The environmental-reproductive rights crisis has emerged as a priority for conservationist and social justice advocates. For example, Sierra magazine, the voice of the Sierra Club, recently released a special, 52-page special issue on the subject. Some smaller, wild Nature protection organizations with significantly less resources, acknowledge the significance of the problem. For instance, following Professor Crist’s lead, The Rewilding Institute promotes specific measures for slowing, stopping, and reversing population growth. Those measures have been shown to often lead to the demographic transition, to low fertility, long life expectancy, and a higher quality of life and include:
- Provision of universal access to family planning
- Limiting family size
- Educating and empowering women and girls
- Removing barriers to contraception
- Reducing poverty
- Using taxes and other financial incentives to favor small family sizes
While the imperative worldwide is, in an uncoerced manner, to reduce birthrates, this does not demand nor imply that people should stop having babies, only that decisions about parenting should be based on the desire for a child couched in a rational assessment of parent and child welfare opportunities as well as economic costs. Fertility rates are falling as many developing countries pass through the demographic transition, thanks to factors that include lower infant mortality rates; expanding rights, education, and labor market opportunities for women; and increased access to family planning services. In fact, the global trend is toward fewer children, and increasingly one child only, especially in more affluent counties. In any event, decisions regarding family size are of a highly personal nature and should be respected as such.28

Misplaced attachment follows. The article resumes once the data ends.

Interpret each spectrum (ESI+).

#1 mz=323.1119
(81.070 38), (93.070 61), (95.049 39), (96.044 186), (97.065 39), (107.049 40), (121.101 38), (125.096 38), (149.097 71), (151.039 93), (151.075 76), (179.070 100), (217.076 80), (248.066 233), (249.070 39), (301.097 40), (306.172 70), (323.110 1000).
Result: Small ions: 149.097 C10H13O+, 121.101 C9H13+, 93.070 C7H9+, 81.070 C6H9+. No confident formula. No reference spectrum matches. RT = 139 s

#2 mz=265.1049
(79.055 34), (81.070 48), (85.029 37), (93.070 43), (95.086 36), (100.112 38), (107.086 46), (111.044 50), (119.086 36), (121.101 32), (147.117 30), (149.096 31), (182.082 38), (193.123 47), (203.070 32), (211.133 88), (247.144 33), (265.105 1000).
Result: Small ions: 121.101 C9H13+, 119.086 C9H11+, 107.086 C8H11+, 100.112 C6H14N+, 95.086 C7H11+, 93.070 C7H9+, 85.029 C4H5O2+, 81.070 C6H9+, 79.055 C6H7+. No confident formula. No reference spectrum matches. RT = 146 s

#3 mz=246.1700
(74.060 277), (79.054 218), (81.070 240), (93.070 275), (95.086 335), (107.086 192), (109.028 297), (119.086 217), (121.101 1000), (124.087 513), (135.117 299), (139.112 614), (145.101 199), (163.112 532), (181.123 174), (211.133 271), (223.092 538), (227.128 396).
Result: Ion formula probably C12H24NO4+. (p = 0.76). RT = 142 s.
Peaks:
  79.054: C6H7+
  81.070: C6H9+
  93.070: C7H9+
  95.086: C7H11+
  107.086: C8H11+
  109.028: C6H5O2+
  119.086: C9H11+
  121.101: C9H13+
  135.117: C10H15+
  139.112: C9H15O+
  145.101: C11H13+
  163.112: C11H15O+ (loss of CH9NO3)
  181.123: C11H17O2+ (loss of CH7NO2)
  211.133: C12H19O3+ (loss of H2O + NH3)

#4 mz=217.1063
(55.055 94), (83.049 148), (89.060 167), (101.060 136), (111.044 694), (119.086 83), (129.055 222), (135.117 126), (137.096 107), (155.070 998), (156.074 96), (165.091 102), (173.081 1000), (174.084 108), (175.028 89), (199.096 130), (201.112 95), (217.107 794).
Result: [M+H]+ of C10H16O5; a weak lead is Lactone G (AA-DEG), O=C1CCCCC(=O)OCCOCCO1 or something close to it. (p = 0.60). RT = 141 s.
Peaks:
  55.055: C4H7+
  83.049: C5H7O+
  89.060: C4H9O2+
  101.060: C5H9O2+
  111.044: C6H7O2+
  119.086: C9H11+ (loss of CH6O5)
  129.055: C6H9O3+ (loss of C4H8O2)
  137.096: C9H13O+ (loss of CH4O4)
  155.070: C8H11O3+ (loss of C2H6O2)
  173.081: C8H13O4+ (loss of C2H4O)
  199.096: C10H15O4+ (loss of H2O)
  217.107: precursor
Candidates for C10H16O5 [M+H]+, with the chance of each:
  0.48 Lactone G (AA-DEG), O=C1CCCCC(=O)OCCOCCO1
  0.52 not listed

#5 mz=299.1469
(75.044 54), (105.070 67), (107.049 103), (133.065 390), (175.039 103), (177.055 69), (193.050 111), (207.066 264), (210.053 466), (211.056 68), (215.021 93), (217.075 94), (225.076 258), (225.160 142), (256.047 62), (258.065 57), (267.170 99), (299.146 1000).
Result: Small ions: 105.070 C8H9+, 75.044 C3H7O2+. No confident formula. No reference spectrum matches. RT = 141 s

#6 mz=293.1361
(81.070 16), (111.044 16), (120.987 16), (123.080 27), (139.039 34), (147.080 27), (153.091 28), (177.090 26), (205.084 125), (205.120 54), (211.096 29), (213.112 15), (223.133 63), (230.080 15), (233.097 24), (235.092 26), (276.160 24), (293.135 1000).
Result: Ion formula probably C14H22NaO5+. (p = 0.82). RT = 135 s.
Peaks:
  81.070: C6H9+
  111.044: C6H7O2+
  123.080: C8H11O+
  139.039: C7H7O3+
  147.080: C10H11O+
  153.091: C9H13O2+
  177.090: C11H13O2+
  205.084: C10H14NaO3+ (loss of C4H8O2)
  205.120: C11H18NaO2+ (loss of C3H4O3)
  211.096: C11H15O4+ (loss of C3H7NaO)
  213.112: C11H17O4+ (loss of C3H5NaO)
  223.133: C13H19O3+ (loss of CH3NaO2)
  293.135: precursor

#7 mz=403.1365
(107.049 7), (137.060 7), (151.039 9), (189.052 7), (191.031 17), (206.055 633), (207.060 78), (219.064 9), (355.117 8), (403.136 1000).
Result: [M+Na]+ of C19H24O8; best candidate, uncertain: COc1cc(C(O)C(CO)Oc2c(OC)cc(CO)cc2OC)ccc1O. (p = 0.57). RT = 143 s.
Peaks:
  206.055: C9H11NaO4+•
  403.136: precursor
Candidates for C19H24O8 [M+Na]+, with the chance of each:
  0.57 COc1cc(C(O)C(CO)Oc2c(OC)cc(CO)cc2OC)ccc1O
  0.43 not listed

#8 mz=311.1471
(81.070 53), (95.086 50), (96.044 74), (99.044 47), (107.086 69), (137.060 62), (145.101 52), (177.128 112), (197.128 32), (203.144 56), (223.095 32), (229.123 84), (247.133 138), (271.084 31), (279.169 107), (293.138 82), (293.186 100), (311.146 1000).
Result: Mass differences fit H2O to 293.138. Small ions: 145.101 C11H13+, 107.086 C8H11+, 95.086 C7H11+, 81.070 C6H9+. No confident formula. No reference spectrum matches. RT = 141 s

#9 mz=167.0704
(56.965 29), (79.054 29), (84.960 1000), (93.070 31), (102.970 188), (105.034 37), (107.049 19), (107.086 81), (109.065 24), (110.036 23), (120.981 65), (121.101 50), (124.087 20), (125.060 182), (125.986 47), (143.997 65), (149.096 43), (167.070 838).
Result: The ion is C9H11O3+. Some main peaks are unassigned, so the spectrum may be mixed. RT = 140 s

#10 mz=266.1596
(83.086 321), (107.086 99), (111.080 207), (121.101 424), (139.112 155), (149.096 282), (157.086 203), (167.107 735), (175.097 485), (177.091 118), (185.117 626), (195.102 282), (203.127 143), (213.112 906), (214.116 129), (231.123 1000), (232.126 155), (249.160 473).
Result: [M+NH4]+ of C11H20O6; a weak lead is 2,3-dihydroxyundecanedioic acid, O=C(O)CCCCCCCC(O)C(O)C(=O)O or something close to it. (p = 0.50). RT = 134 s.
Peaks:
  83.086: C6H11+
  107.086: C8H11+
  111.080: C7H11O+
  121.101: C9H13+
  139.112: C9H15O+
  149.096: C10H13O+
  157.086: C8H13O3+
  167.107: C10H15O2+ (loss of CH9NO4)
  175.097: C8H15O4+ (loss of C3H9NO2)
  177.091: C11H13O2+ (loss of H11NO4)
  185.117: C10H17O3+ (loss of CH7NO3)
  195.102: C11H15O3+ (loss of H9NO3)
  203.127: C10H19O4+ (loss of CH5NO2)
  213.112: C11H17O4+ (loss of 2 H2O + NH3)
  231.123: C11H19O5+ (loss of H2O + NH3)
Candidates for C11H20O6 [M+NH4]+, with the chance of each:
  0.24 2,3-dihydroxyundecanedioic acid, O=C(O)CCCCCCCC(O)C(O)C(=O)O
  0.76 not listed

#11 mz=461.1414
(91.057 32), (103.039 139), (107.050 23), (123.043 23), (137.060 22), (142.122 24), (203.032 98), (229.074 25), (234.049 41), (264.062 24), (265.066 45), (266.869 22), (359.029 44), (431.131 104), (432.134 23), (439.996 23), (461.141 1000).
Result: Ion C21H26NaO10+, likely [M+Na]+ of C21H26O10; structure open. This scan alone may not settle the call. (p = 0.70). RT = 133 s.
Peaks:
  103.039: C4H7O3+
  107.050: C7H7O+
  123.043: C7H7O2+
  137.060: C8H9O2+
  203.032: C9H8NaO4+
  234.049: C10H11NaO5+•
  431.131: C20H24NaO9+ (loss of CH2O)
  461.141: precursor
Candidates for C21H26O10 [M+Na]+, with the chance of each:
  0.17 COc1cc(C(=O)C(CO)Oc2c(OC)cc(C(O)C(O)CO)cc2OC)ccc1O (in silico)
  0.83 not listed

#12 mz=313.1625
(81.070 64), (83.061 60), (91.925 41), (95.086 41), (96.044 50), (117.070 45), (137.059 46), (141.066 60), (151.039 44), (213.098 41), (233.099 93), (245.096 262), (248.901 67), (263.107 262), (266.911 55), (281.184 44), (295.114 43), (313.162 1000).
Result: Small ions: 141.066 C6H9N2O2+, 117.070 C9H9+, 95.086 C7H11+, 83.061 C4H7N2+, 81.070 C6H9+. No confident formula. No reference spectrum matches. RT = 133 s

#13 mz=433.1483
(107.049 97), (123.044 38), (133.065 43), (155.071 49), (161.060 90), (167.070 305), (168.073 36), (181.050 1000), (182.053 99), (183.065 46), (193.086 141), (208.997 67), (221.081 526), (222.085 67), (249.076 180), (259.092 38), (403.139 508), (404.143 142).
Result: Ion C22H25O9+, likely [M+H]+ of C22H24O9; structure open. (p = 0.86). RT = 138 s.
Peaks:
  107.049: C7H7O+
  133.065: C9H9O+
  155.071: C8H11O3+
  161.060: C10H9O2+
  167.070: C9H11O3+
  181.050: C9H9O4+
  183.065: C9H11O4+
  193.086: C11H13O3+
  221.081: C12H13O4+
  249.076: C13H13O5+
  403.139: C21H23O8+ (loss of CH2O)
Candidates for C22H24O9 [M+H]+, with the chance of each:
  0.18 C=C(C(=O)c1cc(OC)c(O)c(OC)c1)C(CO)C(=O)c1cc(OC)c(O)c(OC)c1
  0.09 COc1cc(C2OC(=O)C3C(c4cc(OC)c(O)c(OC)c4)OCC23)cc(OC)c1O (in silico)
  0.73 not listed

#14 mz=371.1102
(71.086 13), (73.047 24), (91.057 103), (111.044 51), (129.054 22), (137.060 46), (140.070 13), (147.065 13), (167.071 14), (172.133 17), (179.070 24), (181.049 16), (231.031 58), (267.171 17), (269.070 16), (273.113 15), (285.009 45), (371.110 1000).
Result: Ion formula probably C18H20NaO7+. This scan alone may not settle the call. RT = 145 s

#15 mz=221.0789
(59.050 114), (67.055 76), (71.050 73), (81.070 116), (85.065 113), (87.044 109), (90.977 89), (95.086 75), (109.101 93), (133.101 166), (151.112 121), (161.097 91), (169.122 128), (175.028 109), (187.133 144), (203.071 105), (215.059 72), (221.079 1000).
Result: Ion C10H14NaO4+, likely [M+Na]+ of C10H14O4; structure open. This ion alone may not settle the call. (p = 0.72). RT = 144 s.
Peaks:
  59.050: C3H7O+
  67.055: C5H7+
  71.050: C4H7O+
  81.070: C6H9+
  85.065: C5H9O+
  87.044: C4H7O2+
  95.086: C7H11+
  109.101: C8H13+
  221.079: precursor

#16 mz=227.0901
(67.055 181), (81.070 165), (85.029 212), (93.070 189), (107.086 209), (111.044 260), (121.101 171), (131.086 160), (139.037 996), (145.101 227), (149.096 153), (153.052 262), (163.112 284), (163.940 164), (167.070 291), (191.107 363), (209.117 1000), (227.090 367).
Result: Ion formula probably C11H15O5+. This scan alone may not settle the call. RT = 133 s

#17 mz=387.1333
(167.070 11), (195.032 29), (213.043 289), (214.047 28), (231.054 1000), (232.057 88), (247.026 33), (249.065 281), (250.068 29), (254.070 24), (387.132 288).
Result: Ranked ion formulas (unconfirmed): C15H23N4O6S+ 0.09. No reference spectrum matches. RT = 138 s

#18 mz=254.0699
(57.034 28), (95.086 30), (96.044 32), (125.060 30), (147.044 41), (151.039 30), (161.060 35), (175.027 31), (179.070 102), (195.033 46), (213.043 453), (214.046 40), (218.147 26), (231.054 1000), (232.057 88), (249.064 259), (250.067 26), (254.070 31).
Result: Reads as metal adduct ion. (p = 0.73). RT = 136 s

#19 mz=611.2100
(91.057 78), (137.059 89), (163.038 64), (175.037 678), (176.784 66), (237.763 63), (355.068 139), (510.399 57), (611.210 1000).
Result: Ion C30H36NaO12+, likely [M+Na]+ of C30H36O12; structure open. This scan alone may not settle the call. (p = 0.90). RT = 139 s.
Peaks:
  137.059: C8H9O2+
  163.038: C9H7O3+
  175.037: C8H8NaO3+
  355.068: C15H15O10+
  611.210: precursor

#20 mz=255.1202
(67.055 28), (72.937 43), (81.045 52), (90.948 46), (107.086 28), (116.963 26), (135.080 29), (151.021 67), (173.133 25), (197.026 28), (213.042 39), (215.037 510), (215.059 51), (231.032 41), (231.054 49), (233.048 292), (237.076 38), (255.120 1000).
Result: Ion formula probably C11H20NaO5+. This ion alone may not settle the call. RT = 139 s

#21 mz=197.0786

Crist, Eileen. 2018. Reimagining the Human. Science 362(6420): 1242-1244. DOI: 10.1126/science.aau6026.
Pinker, Steven. 2011. The Better Angels of Our Nature: Why Violence Has Declined. London: Penguin Books. 802 pages.
Pinker, Steven. 2018. Enlightenment Now: The Case for Reason, Science, Humanism, and Progress, New York: Viking Press. 556 pages.
Sierra Club. 2019. The Planet in Crisis: She Has Solutions. Sierra [Special Issue]104:6. https://www.sierraclub.org/sierra/2019-6-november-december
1 Wildlands Network Mission and Values, https://wildlandsnetwork.org/mission-values/.
3 Wilson, Edward O. 2016. Half-Earth: Our Planet’s Fight For Life. Liverwright Publishing Corporation, New York www.wwnorton.com. 259 pages; Dave Foreman and Laura Carroll, 2014, Man Swarm: How Overpopulation is Killing the Wild World, (2nd edition), LiveTrue Books, 194 pages, http://lauracarroll.com; see also Elizabeth Kolbert, 2014, The Sixth Extinction: An Unnatural History, New York: Henry Holt and Company, 319 pages.
4 Vaclav Smil, The Earth’s Biosphere: Evolution, Dynamics and Change (Cambridge, Mass.: MIT Press, 2002); Catherine Walpole et al., “The Weight of Nations: An Estimation of Adult Human Biomass,” BMC Public Health 12:439 (2012), http://www.biomedcentral.com/1471-2458/12/439. See also, Harari, Yuval Noah, 2015, Sapiens: A Brief History of Humankind, New York: HarperCollins, page 350.
5 Cited in Richard Dahl, 2005, Population Equation: Balancing What We Need With What We Have, Environmental Health Perspectives, 113(9): 2005 September, doi: 10.1289/ehp.113-a598
6 Memo from a Climate Crisis Realist: The Choice before Us. William E. Rees. November 12, 2019. The Tyee. https://thetyee.ca/Analysis/2019/11/12/Climate-Crisis-Realist-Memo/.
7 Dave Foreman and Laura Carroll, 2014, Man Swarm: How Overpopulation is Killing the Wild World, (2nd edition), LiveTrue Books, 194 pages, http://lauracarroll.com, Page 158.
8 Crist, Eileen, Camilo Mora, and Robert Engelman, 2017, The Interaction of Human Population, Food Production, and Biodiversity Protection, Science 356:260-264. See Figure 1. http://science.sciencemag.org/
9 S. Halfon, The Cairo Consensus: Demographic Surveys, ?Women’s Empowerment, and Regime Change in Population ?Policy (Lexington Books, 2007).